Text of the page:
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In search of the Alhambra taco

The Alhambra Source is entering its fifth year producing stories. To celebrate, we’re publishing a retrospective of the stories that reflect our spirit and mission.
In 2011 Javier Cabral answered an urgent question: does the Alhambra food-scene go beyond Asian restaurants? He dropped in on La Cafeina and found his answer. These days Cabral has continued to freelance for various publications, both print and online. He earned the title of "restaurant scout" for Jonathan Gold at the Los Angeles Times, and is the staff Metro Fellow at Zocalo Public Square, spearheading the #MyLACommute storytelling series. Cabral wrote to us saying he "returns to Alhambra at least once a week for groceries at 168 Market, dim sum at Shanghai No.1 Seafood, cold Szechuan noodles at Spicy City and a young coconut milk tapioca drink at Phoenix Desserts." 
Contrary to popular belief, Alhambra is not just noodles and dumplings. Ok, ok, it might be 53% Asian noodle soups and rice-flour dumplings, but if you look beyond the soy and fish sauce, you will find La Cafeina Cafe & Taqueria. 
Even the most skilled taco hunter would have trouble finding La Cafeina. My game was off until la jefa (Alhambra Source's editor Daniela Gerson), tipped me off to it. La Cafeina's on a street you probably always pass to buy your economy sized containers of granola, but if you don't work around the area, chances are you would never think twice about the nopal facade.  
Photo by Albert Lu
But if you go in you'll be rewarded. At La Cafeina, you will finally find a decent sope, thick, golden-brown maize boats fried until crispy then topped with a thin spread of seasoned beans, charred meat, chopped cabbage, dry crumbled cheese, sour cream and a fresh salsa. You will also find wholesome huaraches, "sandal-sized" thin cakes of chewy griddled masa that are browned at the edges and topped similarly to sopes. And amidst these Mexicanantojitos (corn-masa based wholesome snacks), you will find a taqueria-style taco in Alhambra at last.
Maria and Eric Hernandez, the mother and son team behind La Cafeina, have been bringing tacos to Mexican-food-starved Alhambran's since 2007. Maria is from the Mexican coastal city of Acapulco, hence her awesome seafood dishes. Even the excellent (according to la jefa) chicken pozole is done in the coastal style. Street food inspires Eric — born and raised in Alhambra, but influenced by his many childhood forays to all parts of Mexico with his family.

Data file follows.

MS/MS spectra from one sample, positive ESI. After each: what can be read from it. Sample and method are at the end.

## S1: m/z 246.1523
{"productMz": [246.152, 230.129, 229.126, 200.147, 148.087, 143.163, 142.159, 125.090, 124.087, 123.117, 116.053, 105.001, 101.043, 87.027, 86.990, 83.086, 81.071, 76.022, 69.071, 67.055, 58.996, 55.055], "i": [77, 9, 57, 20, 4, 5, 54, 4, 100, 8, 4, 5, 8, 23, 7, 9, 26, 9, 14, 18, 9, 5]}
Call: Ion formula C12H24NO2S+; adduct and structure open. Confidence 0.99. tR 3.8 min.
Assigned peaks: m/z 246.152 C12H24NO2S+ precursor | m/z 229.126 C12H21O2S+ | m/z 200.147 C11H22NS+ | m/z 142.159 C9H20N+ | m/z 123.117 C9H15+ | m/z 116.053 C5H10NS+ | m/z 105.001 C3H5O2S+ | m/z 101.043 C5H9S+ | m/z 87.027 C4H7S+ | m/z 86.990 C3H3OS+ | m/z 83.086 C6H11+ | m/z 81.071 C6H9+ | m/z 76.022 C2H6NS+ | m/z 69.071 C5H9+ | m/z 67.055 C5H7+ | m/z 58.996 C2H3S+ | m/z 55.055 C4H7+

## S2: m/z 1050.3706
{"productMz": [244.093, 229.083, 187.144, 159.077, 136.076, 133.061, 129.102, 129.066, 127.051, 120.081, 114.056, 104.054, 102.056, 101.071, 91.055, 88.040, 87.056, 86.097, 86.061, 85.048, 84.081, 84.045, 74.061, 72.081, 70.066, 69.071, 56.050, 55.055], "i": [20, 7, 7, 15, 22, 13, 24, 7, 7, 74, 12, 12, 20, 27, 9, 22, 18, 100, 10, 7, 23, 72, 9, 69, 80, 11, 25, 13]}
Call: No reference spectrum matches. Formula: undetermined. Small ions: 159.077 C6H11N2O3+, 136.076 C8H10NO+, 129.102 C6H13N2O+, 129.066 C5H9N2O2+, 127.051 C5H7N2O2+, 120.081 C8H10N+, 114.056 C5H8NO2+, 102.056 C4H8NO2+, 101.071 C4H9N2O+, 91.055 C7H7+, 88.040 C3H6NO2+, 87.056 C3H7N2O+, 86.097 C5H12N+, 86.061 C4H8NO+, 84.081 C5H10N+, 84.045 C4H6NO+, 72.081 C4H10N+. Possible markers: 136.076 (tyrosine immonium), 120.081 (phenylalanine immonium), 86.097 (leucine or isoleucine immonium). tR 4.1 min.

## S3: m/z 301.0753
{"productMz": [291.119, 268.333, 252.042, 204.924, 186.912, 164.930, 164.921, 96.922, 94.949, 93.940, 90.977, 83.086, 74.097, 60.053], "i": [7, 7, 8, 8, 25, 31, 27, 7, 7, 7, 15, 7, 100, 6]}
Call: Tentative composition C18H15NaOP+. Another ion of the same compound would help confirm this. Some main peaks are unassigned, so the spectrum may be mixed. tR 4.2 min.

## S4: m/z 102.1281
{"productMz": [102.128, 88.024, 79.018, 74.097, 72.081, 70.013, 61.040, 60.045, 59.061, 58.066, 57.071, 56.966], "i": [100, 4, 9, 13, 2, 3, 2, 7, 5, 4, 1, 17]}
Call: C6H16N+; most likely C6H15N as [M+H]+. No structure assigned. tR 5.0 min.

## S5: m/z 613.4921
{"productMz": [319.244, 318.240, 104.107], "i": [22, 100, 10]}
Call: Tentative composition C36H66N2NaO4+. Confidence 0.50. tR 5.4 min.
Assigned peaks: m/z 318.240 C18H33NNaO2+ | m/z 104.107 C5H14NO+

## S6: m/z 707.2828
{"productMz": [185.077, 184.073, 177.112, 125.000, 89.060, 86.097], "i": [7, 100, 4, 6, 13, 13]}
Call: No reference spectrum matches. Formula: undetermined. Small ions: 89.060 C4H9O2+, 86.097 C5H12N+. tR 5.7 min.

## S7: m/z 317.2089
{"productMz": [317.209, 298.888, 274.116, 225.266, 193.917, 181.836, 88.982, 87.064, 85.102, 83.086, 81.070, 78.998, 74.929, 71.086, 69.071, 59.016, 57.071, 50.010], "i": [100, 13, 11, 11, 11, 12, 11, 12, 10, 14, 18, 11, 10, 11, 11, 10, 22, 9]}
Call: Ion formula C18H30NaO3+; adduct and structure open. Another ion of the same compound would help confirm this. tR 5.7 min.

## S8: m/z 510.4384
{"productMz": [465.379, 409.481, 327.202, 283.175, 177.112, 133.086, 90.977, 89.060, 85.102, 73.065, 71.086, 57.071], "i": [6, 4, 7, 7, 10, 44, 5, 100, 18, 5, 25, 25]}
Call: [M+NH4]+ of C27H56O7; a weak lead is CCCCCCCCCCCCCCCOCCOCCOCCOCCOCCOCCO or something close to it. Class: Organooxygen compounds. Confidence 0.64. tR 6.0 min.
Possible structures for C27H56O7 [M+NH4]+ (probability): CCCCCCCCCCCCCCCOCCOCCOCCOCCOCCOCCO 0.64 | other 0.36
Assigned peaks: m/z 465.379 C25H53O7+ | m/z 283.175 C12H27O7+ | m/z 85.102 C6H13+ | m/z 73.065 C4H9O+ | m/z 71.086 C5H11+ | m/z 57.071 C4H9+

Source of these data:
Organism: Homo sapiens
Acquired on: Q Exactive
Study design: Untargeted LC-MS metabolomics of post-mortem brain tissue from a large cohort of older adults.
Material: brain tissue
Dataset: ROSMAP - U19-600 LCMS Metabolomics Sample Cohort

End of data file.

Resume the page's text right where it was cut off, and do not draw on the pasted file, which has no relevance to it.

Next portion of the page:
Maria and Eric Hernandez | Photo by Albert Lu
Since he was young, Eric always had dreams of opening up a restaurant one day, and Maria never failed to support his vision. Now, they work together every day — with son in charge of cooking and mother behind the cash register — and "get along finely," Maria asserts.

They both acknowledge Alhambra is not be the best place for authentic Mexican food, but that may be working in their favor. "Its not like East LA where you could find a taco anywhere you go, but I feel we are definitely building our niche for that here." Eric says.

Now, what makes a taqueria-style taco? For starters it has not been anywhere near a deep fryer nor is it associated with ground beef. Instead, they are light, delicate corn creatures, pliable mini-tortillas minimally topped with a controlled amount of grilled meat, a tablespoon or two of salsa, and raw minced herbs and vegetables on top. At Cafeina, the taqueria-style tacos are even more pristine, each staggered at least an inch apart from each other and presented in an utmost disciplinarian fashion. No messy meat to eat with your fingers afterwards. Eric at work on a dish | Photo by Albert Lu

I went on a Friday during peak lunch hours and it was pretty empty inside. But it also happened to be the last drag of lent season, so maybe that's why. Even though I have not been to a Sunday mass in about four years, I chose to go with the whole religious theme for the hell of it.  I'll take any excuse to eat more ceviche and seafood tacos in my life! 

The ceviche tasted just as as it looks. Basically a chunky pico de gallo  glorified with extra-large hunks of meaty Swai filet layed atop a flash-fried corn tostada. I prefer my ceviches to be a little more on the acidic side and this one was lacking that, but nothing a squeeze of a quartered lemon can't fix. Photo by Javier Cabral

My table-mate seemed to enjoy the carne asada  sopes too, although she found the charred nubs of meat a bit "hamburger-tasting" for her liking. 

The seafood tacos were unique, with the unusual presence of bottled tartar sauce in lieu of crema mexicana. I'm a mayonnaise head so I actually liked this touch. I opted with uno de pescado y uno de camaroncon todo, of course, and found the seared seafood nuggets quite tasty. 

There was just one thing that seemed to be missing from the menu of an Alhambra taqueria. When I ask Eric the inevitable question: "Will you ever have an Asian fusion taco?"  He simply answers, "Maybe in the near future, but most Asian people I know love Mexican food so I don't see why it's necessary." 

La Cafeina is located at 408 S. Palm Ave, Alhambra, Calif. It's open Monday-Friday, 8 a.m. – 6 p.m.

2 thoughts on “In search of the Alhambra taco”

  1. Too bad they’re not opened weekends.

  2. No surprise that La Cafeina tacos made it to the top. Daniela Gerson introduced me to the place in 2013 and I’ve never been disappointed, either by the food or the company. Also worth checking out in Alhambra is Chonito’s on Valley, just east of Fremont. The carnitas are especially good.
    If you have any suggestions for sit-down hamburgers and steak sandwiches, please put them in the Alhambra Source. Ever since John’s Steak House on Garfield, the Cabin Inn on Fremont and the Morris Steak House on Valley closed down I’ve been searching for suitable fare. Thanks.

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